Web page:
Murder on the Orient Express, for instance, comes close to breaking that second rule by playing with that "single solution" point... the other hypothesis is never disproved, after all...

*unless carefully defined; in The Dragon Waiting, an alternate history fantasy novel, one character uses the differences between the setting's real vampires and superstitions about them to solve a murder.

Rand Brittain
Mar 24, 2013

"Go on until you're stopped."

I'm almost done reading Elizabeth Daly and I have to say that she really is:

a) totally awesome, and
b) basically like reading bizarro Nero Wolfe, because it's the same city (Manhattan) and period (in and around World War II) as a lot of the Wolfe stuff, but the perspective is just so different (wealthy dilettante as opposed to a professional blue-collar man who shows up in high society, if at all, only as an outsider),
c) Gamadge tends not to broadcast emotions but it's fairly clear he has them, and his default reaction to seeing people in trouble tends to be "if I weren't too well-bred to be loving pissed off I would be losing it right now."

3D Megadoodoo
Nov 25, 2010

- Ska du ha maito i kaffet?


Rand Brittain posted:

c) Gamadge tends not to broadcast emotions but it's fairly clear he has them, and his default reaction to seeing people in trouble tends to be "if I weren't too well-bred to be loving pissed off I would be losing it right now."

I haven't read it but this makes it sound absolutely insufferable.

Rand Brittain
Mar 24, 2013

"Go on until you're stopped."

3D Megadoodoo posted:

I haven't read it but this makes it sound absolutely insufferable.

No, it's definitely great.

Professor Shark
May 22, 2012




I just finished The Big Nowhere and I cannot believe how much Nic Pizzolatto lifted from this book for True Detective Season 2. Itís basically an Otherworlds version of it and I cannot believe he did it after the shade he got for plagiarizing portions of the first season. Anyway, itís a really, really good book and Iím glad I decided to read the LA Quartet in the correct order. It kills me that Upshaw could have closed the case on the first day, but I wonder if Ellroy is making a point on the nature of clues and tunnel vision when he has the killer be the only source of information on the first victimís homosexuality while every other character Upshaw meets reinforces that he wasnít. Typing that out, I guess it could be as simple as Upshawís own homosexuality affecting his judgement?

3D Megadoodoo
Nov 25, 2010

- Ska du ha maito i kaffet?


Today in 2020 I was reading the last of the A.A. Fairs that I had (yes I keep a log). Now I'm reading kiosk trash like Day Keene and Milton Ozaki.

Professor Shark
May 22, 2012




I should really start keeping a log. Iíve found myself midway through a ton of Larry Niven and other sci fi authorís work only to realize I was guessing the plot so well because Iíd already read it

3D Megadoodoo
Nov 25, 2010

- Ska du ha maito i kaffet?


Professor Shark posted:

I should really start keeping a log. I’ve found myself midway through a ton of Larry Niven and other sci fi author’s work only to realize I was guessing the plot so well because I’d already read it

I started with a small X on the last page of the book, but later on I had a similar thing start to happen and realized that only works if I only ever run across the same copy of any given book.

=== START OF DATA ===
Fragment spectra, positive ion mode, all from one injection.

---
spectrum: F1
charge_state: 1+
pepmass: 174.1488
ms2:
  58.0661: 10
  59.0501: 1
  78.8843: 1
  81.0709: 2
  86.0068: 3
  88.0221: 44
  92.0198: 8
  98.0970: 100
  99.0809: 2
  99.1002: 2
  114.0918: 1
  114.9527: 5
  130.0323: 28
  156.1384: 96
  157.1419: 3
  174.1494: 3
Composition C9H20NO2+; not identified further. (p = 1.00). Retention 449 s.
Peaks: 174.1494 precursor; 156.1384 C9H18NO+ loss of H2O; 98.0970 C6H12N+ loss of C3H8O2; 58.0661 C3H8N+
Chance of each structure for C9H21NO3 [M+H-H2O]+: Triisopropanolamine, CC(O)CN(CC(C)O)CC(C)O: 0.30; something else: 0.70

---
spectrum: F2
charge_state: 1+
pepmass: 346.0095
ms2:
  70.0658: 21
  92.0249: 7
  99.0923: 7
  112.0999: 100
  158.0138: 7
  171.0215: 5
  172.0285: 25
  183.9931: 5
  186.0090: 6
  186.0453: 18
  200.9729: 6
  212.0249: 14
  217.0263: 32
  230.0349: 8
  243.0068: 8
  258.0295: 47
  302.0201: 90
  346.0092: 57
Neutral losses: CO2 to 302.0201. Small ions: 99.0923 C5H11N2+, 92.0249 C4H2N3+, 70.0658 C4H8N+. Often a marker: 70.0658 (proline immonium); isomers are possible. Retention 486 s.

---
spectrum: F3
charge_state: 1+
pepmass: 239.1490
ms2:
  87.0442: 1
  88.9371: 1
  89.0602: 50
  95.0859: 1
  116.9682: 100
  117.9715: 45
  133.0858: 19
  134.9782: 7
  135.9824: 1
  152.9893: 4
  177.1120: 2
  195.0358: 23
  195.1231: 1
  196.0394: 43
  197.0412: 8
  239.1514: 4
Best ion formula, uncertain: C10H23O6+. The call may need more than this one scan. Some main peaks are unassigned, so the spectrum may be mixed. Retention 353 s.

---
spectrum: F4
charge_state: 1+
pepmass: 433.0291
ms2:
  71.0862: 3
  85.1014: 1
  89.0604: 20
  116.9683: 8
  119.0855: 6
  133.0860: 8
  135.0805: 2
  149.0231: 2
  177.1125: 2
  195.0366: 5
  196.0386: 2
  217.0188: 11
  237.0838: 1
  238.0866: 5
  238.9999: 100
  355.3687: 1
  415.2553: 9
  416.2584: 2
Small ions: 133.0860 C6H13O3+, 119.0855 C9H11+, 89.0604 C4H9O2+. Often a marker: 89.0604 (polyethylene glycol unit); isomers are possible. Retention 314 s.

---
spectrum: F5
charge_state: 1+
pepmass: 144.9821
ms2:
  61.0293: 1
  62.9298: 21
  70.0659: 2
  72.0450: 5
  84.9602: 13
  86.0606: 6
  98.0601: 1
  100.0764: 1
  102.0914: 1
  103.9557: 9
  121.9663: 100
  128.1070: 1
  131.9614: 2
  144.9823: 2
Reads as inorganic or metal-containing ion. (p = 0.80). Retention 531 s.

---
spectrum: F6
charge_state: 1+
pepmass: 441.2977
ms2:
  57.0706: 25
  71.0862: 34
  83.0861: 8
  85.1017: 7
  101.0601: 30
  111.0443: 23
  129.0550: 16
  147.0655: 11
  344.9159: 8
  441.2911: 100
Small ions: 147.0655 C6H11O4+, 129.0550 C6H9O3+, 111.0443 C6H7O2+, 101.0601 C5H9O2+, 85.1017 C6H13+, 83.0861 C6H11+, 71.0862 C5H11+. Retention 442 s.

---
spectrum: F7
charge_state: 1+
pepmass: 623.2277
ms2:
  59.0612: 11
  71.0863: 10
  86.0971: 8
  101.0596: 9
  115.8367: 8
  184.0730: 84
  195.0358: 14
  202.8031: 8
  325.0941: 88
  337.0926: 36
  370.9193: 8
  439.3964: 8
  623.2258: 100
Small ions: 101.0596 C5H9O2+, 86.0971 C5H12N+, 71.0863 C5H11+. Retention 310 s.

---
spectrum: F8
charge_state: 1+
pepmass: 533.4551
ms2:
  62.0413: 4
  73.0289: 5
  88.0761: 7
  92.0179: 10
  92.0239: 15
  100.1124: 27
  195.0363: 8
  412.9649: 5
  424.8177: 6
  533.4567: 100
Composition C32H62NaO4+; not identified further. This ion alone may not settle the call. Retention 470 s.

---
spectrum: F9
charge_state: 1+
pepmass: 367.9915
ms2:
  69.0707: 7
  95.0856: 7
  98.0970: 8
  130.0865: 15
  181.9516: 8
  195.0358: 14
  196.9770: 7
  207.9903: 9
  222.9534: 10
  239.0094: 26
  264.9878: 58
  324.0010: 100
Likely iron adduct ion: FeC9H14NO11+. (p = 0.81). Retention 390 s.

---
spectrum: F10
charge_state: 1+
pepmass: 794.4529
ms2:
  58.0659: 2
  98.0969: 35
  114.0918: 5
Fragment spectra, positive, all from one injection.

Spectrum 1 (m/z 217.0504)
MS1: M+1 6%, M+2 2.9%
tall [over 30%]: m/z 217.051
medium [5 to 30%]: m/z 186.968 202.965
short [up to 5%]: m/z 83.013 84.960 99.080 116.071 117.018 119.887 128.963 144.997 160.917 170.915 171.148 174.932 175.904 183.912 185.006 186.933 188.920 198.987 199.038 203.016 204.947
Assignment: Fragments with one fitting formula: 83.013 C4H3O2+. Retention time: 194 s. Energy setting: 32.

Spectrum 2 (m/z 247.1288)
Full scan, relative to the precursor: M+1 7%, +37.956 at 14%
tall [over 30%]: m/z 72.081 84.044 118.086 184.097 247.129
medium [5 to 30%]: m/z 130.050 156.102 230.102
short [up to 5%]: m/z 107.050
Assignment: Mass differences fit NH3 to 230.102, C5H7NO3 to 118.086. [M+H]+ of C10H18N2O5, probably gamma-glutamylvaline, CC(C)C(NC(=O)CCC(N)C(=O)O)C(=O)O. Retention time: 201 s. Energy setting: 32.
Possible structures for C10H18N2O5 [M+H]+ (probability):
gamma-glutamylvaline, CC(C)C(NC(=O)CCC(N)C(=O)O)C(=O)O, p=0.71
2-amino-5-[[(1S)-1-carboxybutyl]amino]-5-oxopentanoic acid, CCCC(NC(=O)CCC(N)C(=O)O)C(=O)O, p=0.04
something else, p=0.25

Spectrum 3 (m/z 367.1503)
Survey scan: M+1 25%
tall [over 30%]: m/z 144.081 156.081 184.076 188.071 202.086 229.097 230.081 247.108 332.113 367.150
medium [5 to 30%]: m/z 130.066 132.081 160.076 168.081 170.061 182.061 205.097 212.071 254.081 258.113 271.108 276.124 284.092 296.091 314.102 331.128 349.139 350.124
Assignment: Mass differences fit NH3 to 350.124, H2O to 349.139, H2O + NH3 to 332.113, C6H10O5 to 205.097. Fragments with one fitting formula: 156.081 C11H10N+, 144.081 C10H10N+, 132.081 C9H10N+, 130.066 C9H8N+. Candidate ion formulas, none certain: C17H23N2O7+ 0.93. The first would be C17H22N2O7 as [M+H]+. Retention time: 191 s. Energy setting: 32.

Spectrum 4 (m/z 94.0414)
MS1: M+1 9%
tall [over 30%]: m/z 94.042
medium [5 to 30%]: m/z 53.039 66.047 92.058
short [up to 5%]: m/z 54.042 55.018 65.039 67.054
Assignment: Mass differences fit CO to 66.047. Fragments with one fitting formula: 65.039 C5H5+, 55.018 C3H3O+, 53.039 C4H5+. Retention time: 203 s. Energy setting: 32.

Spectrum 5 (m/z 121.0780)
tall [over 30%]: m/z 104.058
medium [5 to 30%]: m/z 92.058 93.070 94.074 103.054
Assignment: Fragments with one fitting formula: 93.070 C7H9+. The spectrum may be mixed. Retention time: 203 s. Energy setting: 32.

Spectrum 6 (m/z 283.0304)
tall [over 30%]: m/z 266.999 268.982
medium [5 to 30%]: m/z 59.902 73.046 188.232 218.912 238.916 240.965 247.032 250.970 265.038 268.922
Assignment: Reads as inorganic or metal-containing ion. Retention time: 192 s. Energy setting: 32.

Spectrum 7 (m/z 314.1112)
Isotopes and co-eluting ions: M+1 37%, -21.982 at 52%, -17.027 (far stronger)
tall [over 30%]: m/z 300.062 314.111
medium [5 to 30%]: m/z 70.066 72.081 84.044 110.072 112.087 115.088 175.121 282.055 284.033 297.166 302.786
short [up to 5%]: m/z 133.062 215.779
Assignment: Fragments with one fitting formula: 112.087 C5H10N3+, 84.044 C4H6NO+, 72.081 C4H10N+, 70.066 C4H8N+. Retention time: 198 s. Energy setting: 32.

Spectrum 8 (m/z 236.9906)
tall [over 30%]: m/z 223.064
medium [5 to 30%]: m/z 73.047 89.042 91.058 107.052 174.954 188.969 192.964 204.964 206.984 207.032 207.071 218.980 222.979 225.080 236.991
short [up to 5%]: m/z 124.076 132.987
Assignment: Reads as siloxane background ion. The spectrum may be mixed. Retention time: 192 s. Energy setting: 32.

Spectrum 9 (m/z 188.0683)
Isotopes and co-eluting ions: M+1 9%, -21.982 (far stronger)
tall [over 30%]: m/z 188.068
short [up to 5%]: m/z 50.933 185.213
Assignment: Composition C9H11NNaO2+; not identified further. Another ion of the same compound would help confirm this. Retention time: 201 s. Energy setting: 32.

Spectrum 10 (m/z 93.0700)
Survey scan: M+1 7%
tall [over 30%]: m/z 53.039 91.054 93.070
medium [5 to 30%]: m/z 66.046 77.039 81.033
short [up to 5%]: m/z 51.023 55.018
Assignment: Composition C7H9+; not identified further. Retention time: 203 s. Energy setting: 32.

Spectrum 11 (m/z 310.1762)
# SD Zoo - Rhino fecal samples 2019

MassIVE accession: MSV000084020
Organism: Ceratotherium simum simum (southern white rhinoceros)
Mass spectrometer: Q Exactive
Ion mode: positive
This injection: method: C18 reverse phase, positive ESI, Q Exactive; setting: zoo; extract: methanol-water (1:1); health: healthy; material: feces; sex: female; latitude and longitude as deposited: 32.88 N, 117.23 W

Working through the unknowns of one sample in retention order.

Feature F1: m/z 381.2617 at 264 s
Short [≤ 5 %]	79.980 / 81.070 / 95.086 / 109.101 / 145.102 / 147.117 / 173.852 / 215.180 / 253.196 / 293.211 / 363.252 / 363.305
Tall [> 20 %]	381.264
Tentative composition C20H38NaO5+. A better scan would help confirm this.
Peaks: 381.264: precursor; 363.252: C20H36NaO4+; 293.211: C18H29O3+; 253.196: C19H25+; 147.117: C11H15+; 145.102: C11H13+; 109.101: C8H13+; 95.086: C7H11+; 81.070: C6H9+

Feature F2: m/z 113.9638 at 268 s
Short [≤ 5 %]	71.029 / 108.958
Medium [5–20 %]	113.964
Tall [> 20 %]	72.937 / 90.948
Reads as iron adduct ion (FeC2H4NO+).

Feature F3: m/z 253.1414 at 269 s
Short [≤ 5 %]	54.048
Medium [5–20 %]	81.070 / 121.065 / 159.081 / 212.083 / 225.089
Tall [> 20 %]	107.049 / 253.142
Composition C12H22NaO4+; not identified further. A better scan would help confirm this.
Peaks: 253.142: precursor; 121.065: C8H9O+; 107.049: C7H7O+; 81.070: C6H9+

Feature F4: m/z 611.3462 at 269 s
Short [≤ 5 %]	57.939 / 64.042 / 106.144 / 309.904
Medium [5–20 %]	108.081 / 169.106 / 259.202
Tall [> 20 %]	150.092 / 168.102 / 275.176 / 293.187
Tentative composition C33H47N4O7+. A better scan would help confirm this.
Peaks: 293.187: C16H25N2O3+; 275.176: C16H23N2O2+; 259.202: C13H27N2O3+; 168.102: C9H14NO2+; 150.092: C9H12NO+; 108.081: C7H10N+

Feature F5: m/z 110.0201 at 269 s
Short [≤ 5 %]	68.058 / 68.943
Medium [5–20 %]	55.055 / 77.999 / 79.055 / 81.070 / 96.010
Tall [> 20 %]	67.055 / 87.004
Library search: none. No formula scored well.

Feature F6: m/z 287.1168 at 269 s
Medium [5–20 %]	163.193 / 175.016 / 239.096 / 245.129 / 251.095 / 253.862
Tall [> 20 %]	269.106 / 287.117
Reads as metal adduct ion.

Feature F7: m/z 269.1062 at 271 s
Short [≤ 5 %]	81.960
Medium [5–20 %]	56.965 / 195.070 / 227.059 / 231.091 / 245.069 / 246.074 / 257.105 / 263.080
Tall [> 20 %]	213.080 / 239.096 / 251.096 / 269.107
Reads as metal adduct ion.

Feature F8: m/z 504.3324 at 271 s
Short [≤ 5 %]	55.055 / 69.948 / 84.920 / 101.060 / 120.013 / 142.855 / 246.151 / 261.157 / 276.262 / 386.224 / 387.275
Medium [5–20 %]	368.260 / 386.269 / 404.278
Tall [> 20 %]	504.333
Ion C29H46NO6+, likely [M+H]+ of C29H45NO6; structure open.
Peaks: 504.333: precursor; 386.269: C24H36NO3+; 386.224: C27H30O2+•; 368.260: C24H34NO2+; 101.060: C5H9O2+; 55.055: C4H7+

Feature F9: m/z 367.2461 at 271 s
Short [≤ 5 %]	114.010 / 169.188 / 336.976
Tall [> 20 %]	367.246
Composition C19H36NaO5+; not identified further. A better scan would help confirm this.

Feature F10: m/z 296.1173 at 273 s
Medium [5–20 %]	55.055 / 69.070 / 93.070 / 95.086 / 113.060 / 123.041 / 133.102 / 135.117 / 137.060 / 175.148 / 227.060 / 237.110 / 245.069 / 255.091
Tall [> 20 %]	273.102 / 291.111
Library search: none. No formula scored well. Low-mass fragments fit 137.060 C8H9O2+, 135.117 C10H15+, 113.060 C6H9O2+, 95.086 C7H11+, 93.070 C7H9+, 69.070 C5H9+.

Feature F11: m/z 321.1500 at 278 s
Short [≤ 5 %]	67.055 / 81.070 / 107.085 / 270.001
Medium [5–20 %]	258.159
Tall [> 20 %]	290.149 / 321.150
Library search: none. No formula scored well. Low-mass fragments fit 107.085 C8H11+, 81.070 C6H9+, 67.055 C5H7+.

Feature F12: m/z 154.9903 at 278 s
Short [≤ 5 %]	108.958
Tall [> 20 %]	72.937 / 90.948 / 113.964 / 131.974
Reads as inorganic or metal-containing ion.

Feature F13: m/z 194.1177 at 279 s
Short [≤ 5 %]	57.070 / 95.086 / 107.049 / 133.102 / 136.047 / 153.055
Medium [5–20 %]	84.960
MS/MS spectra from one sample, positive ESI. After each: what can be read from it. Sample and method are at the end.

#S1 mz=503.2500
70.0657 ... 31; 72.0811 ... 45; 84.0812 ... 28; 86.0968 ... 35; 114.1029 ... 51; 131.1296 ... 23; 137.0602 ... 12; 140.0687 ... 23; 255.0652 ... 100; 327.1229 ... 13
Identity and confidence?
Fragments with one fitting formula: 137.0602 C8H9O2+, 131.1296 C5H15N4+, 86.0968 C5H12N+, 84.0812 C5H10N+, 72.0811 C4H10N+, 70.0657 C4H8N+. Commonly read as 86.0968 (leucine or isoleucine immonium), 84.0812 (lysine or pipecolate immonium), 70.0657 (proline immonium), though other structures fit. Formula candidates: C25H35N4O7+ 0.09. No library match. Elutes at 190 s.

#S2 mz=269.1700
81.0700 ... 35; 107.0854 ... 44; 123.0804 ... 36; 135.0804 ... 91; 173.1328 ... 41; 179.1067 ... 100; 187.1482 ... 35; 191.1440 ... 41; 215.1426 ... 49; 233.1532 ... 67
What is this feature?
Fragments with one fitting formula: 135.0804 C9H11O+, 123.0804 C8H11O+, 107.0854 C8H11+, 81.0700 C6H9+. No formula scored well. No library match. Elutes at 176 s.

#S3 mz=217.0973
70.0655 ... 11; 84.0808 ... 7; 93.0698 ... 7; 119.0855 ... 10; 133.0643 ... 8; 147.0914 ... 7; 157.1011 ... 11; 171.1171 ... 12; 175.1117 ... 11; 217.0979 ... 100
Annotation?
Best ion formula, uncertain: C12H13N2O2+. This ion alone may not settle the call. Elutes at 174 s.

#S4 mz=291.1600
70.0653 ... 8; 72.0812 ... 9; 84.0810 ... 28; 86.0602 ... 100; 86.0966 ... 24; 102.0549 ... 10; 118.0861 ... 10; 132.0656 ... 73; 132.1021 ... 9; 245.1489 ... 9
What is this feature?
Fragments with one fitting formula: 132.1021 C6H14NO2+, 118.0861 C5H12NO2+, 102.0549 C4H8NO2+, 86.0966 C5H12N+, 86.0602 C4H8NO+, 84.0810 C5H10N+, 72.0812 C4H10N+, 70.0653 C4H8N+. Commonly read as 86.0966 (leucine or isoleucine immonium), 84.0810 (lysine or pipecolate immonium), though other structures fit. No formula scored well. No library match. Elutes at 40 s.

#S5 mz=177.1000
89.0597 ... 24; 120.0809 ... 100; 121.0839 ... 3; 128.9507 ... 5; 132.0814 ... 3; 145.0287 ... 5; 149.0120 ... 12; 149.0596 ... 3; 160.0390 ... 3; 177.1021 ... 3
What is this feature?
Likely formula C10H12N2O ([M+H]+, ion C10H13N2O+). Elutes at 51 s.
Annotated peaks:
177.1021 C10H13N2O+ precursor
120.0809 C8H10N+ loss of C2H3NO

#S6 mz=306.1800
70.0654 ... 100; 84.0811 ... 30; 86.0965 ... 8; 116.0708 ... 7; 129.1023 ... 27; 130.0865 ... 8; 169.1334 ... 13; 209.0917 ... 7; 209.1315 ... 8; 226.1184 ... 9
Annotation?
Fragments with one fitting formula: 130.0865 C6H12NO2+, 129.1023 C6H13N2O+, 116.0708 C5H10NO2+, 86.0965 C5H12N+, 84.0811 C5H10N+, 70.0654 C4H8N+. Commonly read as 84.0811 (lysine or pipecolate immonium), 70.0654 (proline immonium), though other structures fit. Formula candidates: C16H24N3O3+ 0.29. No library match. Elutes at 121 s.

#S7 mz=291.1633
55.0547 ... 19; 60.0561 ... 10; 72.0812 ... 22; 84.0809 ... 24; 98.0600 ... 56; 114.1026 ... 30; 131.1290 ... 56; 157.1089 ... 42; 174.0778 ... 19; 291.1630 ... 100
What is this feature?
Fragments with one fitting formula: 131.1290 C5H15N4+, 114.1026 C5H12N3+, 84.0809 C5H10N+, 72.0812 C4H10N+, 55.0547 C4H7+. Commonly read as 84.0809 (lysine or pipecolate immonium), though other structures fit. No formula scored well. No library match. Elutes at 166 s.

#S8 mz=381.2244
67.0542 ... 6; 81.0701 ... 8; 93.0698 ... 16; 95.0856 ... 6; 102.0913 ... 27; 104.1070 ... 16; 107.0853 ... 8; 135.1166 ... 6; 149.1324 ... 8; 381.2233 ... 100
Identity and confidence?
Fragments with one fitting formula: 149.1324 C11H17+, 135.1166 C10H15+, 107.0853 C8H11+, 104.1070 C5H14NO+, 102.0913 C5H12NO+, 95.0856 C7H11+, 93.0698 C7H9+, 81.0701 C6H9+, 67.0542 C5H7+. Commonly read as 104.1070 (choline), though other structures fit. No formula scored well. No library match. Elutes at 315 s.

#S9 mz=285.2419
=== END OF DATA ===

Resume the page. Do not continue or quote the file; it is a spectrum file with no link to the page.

Silver2195
Apr 4, 2012


I just read The Secret of Chimneys, by Agatha Christie (which has just entered the public domain, by the way, although I don't believe anyone has made a free ebook of it yet). It's a bit of an odd hybrid between a thriller and a mystery; it starts as the former, with secret societies and a MacGuffin of vague potential significance to world politics, but becomes a straight if convoluted country house mystery that happens to have some Arsene Lupin and Prisoner of Zenda nonsense in the backstory. The solution fooled me completely (at least as to the identity of the culprit), although I'm not sure it was entirely fair. The murderer is a minor character who is seemingly straightforwardly cleared early on, although there's some exact word choice that leaves a loophole.

This is the book that introduces Superintendent Battle, one of the less-known Christie detectives. Some Poirot and Marple fans complain that he's "wooden," but that's intentional characterization; his distinctive asset as a detective seems to be his poker face. Seeing him interact with the viewpoint character in this book, who has some big secrets, is a plausible suspect in the murder, and also has an excellent poker face, it pretty entertaining.

There's a fair amount of stereotyping of Southern Europeans, Eastern Europeans, and Jews in this book; the early (20s/early-30s) Christie books in general tend to be somewhat politically incorrect even by late-30s standards, but this stands out as especially so. Whenever the word "dago" is used, take a drink!

In all, far from Christie's worst work, but far from her best.

Professor Shark
May 22, 2012




I really liked BBCís Full Cast radio adaptations of Christieís work as well as the David Suchet TV series, so I decided to pick up some Agatha Christie novels... they were not well written.

The radio adaptations are where itís at.

Rand Brittain
Mar 24, 2013

"Go on until you're stopped."

Just started a book by Bruce Graeme and am extremely impressed so far.

Rand Brittain
Mar 24, 2013

"Go on until you're stopped."

Okay, yeah, House with Crooked Walls by Bruce Graeme was extremely good and I'm going to be looking quite thoroughly into the rest of Moonstone Press' output.

That said, don't choose this book as your first one, because it turns out that Seven Clues in Search of a Crime is actually the first one and House with Crooked Walls starts out quite early by telling you who the murderer was in the first book, in the course of explaining that actually, everybody in town is not okay a book later after learning someone they knew and trusted was a killer.

Rand Brittain
Mar 24, 2013

"Go on until you're stopped."

In similar news, Fear for Miss Betony is just absolutely fantastic.

Hieronymous Alloy
Jan 30, 2009